“Piercing in its honesty” – The Trick to Time by Kit de Waal


Having enjoyed Kit de Vaal’s debut, My Name Is Leon, I was eager to read whatever she wrote next. Thus I was a little perturbed to discover that it was to be a love story – such tales tend to annoy me. I needn’t have worried. The Trick to Time is indeed about love but it explores the many hurts such fierce emotion generates, and how one may find a way to live with the damage inflicted.

The story opens in a coastal town in the South of England. The protagonist, Mona, is watching the sun rise from the window of her third floor flat when she notices a man doing the same across the street. They acknowledge each other, “like two characters in an opera”, before turning away to start their days.

Mona is approaching her sixtieth birthday. She lives alone, spending much of her time making high quality, collectible dolls that she sells in her toyshop and online. A local carpenter makes each body from wood which Mona then paints and dresses in bespoke clothes she designs and creates. The hair is human, sourced from a local hairdresser. Mona names each doll, talking to them as she works and chiding herself for such behaviour.

As well as making and selling dolls, Mona offers a service to women referred by a grief counsellor. There is a strong suggestion that she has experienced significant loss herself, the details of which are gradually revealed.

The tale is told across three points in time: Mona’s childhood in Kilmore, County Wexford, where she was raised by her father from the age of eight following the death of her mother; as a young woman working in a factory in Birmingham where she lived with other Irish in a boarding house before meeting the man she married; the contemporary setting as she contemplates loneliness and aging.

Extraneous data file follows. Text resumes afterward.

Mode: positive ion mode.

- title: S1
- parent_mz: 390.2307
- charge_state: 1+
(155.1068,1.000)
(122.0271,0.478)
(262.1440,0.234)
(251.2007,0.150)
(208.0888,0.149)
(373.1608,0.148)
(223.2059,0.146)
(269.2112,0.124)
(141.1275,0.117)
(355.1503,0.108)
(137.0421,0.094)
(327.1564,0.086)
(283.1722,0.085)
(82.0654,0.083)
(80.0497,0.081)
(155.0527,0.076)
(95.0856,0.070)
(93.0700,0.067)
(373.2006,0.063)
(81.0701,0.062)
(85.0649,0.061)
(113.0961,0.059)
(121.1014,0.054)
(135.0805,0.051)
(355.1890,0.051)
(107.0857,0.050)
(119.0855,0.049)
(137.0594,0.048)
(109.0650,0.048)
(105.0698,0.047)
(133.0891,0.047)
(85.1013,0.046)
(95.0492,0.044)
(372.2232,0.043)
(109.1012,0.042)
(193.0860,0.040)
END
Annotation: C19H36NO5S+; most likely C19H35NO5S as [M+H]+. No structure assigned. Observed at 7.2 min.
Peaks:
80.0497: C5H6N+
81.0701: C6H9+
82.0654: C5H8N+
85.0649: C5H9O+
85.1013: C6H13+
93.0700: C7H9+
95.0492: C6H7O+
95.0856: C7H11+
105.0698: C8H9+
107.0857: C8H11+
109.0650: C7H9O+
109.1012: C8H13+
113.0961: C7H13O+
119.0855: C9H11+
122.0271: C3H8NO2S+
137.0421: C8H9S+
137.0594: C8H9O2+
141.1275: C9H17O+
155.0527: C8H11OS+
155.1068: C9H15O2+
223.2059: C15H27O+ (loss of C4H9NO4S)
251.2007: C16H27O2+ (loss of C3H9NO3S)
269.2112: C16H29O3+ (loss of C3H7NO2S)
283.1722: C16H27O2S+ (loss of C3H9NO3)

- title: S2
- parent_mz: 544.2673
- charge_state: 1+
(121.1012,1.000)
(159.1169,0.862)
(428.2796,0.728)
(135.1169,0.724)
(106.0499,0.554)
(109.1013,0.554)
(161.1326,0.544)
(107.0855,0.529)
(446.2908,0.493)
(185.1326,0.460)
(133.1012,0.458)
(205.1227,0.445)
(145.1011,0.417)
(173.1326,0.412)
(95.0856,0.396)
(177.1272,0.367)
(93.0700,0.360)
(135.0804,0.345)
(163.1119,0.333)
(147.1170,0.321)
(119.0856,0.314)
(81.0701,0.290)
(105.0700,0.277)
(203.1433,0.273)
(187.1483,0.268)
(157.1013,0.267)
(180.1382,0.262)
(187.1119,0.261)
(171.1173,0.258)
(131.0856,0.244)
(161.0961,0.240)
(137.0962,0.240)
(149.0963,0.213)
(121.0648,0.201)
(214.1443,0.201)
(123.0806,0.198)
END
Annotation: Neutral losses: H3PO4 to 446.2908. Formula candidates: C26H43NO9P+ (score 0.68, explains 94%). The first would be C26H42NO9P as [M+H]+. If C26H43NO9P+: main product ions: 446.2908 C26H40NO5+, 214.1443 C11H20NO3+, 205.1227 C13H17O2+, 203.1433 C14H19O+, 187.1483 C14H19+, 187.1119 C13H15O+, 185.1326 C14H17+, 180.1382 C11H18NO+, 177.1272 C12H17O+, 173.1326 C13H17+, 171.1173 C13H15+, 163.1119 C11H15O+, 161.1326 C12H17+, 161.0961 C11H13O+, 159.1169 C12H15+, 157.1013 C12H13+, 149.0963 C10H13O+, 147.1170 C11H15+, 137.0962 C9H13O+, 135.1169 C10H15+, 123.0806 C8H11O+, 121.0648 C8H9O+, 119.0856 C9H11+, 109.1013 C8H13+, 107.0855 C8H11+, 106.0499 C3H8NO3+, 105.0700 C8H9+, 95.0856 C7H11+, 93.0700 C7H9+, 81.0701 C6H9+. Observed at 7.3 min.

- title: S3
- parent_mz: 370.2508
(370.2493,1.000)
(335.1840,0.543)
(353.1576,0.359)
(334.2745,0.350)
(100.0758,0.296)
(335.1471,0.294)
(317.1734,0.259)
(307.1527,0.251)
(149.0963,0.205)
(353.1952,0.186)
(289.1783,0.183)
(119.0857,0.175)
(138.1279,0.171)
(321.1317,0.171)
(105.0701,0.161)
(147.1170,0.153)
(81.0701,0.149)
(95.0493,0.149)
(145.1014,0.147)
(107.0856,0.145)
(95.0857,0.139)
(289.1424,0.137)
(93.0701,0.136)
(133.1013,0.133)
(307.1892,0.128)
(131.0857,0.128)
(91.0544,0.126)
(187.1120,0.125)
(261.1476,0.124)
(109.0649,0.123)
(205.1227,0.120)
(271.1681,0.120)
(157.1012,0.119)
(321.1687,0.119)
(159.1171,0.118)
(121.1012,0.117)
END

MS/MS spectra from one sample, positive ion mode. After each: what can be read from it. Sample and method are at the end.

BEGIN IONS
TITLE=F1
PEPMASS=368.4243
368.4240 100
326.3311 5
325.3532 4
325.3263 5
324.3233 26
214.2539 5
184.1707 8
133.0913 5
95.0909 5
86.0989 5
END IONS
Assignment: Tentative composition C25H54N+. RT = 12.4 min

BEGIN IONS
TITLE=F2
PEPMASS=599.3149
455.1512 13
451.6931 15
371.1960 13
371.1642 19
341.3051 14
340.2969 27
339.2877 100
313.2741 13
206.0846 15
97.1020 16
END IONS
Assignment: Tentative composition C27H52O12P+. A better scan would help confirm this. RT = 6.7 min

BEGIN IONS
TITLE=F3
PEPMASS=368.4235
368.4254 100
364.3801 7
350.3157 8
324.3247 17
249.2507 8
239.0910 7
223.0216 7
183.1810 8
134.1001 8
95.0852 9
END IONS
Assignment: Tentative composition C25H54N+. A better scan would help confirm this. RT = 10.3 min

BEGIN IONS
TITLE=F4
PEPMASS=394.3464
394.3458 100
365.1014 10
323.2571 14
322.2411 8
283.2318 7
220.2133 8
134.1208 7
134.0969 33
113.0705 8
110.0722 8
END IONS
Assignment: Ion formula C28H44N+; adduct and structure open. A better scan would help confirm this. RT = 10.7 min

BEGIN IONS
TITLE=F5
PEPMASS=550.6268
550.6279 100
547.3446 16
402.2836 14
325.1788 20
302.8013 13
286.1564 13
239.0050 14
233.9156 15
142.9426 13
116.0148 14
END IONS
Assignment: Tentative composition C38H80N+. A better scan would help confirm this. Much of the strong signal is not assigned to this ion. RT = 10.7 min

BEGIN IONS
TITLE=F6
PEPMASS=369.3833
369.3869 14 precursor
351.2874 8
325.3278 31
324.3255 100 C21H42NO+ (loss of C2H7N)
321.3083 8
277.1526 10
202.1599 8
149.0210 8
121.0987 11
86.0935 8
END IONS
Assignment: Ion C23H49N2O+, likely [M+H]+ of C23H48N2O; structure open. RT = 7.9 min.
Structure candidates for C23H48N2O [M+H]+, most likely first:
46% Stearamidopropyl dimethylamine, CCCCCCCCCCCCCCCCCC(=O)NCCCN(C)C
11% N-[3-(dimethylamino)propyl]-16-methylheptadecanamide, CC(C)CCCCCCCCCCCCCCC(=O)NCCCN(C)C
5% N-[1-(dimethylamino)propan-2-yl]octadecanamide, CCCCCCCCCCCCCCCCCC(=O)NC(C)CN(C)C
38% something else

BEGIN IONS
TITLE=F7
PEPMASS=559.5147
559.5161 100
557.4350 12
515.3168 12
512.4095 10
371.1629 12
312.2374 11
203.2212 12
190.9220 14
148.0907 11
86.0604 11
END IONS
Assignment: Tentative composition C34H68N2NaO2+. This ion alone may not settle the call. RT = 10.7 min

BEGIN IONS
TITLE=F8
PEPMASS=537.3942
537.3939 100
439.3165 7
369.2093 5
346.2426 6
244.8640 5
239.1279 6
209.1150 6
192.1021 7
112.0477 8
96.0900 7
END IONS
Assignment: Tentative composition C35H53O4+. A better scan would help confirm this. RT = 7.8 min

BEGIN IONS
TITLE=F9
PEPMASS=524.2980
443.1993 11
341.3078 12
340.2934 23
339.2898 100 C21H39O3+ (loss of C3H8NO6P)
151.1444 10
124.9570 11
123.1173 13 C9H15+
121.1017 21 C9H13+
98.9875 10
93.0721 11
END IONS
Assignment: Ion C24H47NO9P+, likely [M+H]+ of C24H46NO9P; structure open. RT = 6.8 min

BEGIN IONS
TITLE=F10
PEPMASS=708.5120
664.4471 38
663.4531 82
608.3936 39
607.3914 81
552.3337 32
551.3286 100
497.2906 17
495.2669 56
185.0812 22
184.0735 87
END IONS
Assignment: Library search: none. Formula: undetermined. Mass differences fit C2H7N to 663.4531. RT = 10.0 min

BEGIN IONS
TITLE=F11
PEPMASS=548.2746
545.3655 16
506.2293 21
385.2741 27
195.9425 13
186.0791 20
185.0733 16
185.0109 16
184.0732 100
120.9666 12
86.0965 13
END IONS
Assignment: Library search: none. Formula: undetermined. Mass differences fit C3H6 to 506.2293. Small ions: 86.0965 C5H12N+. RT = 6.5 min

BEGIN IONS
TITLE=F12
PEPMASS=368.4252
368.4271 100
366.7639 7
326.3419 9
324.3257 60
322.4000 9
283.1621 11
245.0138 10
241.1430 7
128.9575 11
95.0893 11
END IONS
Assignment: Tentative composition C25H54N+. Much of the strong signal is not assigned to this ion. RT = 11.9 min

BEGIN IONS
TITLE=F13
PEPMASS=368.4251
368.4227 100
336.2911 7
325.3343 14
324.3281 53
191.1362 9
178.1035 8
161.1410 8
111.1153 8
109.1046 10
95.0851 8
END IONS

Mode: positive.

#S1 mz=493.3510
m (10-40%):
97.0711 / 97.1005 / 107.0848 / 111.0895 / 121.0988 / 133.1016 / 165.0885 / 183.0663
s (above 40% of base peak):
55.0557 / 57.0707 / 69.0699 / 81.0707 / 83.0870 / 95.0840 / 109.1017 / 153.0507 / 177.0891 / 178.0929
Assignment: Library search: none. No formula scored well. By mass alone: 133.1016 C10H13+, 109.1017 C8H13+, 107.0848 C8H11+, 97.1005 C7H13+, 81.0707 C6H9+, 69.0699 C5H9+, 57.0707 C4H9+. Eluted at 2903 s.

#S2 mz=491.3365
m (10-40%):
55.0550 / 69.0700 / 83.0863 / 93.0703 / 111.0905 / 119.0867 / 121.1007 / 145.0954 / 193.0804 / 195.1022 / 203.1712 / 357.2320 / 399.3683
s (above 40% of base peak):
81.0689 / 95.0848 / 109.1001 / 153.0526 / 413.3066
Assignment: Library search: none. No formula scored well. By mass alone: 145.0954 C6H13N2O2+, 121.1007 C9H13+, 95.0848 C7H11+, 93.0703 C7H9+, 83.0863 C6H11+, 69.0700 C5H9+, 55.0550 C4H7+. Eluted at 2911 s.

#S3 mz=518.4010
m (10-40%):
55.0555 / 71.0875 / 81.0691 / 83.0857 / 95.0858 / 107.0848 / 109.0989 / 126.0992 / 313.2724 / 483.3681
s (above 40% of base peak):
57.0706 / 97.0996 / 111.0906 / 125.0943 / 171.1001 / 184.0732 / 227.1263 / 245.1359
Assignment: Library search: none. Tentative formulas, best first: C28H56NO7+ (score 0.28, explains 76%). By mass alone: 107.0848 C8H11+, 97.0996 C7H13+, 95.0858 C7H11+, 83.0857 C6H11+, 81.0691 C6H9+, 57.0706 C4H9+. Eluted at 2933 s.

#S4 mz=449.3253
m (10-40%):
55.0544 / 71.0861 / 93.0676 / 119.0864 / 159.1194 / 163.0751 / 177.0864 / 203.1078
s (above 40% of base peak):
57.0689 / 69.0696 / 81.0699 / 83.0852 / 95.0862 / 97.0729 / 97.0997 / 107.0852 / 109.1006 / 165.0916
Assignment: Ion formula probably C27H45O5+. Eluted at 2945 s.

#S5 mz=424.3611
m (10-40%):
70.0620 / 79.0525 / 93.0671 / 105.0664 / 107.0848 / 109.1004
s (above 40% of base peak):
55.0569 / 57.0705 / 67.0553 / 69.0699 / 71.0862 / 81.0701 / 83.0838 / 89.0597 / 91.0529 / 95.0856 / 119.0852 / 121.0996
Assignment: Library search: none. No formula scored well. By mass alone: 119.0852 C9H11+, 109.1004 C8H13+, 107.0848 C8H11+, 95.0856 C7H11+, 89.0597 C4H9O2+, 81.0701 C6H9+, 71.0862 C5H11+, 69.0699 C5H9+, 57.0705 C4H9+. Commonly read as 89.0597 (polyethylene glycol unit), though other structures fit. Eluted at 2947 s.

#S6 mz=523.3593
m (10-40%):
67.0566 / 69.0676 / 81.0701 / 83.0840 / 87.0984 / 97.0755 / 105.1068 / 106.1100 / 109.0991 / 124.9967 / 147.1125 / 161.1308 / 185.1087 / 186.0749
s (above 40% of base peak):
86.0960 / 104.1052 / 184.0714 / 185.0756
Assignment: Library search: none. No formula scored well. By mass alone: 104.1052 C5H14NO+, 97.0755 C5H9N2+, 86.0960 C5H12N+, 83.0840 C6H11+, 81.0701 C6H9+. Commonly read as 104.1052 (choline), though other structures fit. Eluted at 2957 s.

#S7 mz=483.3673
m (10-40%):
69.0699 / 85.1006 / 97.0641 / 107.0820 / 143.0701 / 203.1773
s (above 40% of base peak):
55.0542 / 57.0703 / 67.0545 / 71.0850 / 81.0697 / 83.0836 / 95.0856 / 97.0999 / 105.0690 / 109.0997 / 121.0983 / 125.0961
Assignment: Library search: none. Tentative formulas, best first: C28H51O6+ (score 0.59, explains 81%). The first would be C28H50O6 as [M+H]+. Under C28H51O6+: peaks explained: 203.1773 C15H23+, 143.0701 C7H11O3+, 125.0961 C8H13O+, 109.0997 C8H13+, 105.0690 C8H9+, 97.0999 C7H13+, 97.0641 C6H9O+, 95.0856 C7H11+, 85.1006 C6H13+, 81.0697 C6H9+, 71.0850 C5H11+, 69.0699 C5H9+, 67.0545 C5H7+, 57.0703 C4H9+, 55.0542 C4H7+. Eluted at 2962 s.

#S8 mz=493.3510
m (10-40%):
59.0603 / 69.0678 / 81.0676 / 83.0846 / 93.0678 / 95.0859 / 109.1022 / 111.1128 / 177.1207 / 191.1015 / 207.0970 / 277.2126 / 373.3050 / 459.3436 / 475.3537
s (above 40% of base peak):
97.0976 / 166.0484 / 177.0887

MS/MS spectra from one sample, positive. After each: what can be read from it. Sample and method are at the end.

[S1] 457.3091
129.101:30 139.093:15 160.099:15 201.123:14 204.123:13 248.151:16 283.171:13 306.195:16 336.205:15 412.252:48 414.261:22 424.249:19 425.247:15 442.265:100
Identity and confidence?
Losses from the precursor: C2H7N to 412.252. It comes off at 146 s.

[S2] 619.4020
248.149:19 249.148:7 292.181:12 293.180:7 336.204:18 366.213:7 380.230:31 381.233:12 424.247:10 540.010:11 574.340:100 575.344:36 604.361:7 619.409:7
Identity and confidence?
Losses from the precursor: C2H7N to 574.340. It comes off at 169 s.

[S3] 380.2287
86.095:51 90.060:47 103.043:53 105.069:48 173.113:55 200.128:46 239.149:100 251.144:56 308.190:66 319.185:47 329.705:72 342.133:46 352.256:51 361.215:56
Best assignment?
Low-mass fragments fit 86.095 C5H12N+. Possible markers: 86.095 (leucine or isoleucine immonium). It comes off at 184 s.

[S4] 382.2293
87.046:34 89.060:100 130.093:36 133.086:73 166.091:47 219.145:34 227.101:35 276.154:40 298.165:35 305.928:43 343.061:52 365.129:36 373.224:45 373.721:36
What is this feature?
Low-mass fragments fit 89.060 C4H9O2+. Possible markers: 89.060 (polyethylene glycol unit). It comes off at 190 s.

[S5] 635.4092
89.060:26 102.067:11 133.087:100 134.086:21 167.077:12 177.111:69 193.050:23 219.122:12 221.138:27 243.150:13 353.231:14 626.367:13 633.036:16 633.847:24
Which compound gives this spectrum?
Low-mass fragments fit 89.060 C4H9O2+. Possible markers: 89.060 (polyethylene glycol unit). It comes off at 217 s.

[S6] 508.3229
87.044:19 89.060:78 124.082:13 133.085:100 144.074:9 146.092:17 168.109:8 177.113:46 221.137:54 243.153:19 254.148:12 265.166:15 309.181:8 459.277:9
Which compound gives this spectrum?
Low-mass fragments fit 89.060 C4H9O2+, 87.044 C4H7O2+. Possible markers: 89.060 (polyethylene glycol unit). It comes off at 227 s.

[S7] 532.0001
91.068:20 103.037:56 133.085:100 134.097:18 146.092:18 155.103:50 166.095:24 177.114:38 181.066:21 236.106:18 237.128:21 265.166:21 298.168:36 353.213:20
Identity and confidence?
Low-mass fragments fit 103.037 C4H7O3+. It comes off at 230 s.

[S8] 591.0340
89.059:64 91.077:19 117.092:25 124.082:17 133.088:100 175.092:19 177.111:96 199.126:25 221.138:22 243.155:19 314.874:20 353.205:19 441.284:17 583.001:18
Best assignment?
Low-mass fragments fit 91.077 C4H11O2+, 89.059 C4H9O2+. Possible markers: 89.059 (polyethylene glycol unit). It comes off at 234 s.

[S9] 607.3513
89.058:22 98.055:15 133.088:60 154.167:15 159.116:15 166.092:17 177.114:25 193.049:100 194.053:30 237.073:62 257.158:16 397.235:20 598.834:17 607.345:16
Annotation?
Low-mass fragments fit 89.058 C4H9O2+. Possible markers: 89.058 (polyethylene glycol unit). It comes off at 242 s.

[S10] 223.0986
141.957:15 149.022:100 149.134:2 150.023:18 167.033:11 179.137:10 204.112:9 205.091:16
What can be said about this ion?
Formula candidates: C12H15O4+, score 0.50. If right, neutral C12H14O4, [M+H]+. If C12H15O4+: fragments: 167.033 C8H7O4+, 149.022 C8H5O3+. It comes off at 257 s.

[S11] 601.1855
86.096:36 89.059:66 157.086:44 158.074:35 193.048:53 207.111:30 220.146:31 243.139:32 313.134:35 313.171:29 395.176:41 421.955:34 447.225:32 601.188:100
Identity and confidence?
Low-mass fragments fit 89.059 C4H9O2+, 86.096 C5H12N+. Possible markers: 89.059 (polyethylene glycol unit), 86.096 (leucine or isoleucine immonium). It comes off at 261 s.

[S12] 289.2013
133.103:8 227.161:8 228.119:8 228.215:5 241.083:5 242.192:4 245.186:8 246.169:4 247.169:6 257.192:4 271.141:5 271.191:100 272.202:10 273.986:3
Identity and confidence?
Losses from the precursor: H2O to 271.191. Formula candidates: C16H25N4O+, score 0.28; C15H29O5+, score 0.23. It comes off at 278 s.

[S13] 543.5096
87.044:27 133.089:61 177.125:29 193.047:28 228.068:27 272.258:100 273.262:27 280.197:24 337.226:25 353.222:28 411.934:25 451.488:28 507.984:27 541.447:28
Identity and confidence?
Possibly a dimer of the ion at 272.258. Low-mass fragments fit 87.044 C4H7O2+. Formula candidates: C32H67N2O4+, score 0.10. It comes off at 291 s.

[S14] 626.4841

As a child Mona enjoys a carefree if somewhat solitary existence. When she reaches her teens she begins to yearn for more than the small Irish town can offer. Like many of her peers, she plots her escape.

Birmingham in the 1970s offers Mona the possibility of the life she has long dreamed off, until tragedy snatches it away.

In the present day, while out in town with a friend, Mona encounters the stranger she acknowledged from her window. Karl is a dapper dresser with impeccable manners and knowledge of fine living. He and Mona go on several dates, sharing elements of their histories yet not opening up about the most significant aspects of their lives. Karl’s attention leads Mona to ponder if she could love again.

If this were all I had been told about the book I would have had little interest in reading it. Love affairs, dolls, and an unfolding tragedy would not appeal. What makes it worth reading are the aspects and behaviours explored around these threads.

It is rare for any book to make me laugh out loud as I did reading a scene set in a hotel bedroom involving a sash window. It is even rarer for a book to make me cry which I found myself doing during the penultimate scene. I had guessed early on what may be regarded as a twist but this did nothing to detract from the depth in the portrayal. Throughout I found myself pausing to savour the evocative writing and to consider the reactions and development of the many characters. All earn their place.

Any Cop?: The pace, structure and flow of the prose are skilfully balanced making this an easy book to read. The substance is more challenging, dealing as it does with grief. This is a tale of survival, piercing in its honesty, intense yet humane. It leaves echoes beyond the final page.


Jackie Law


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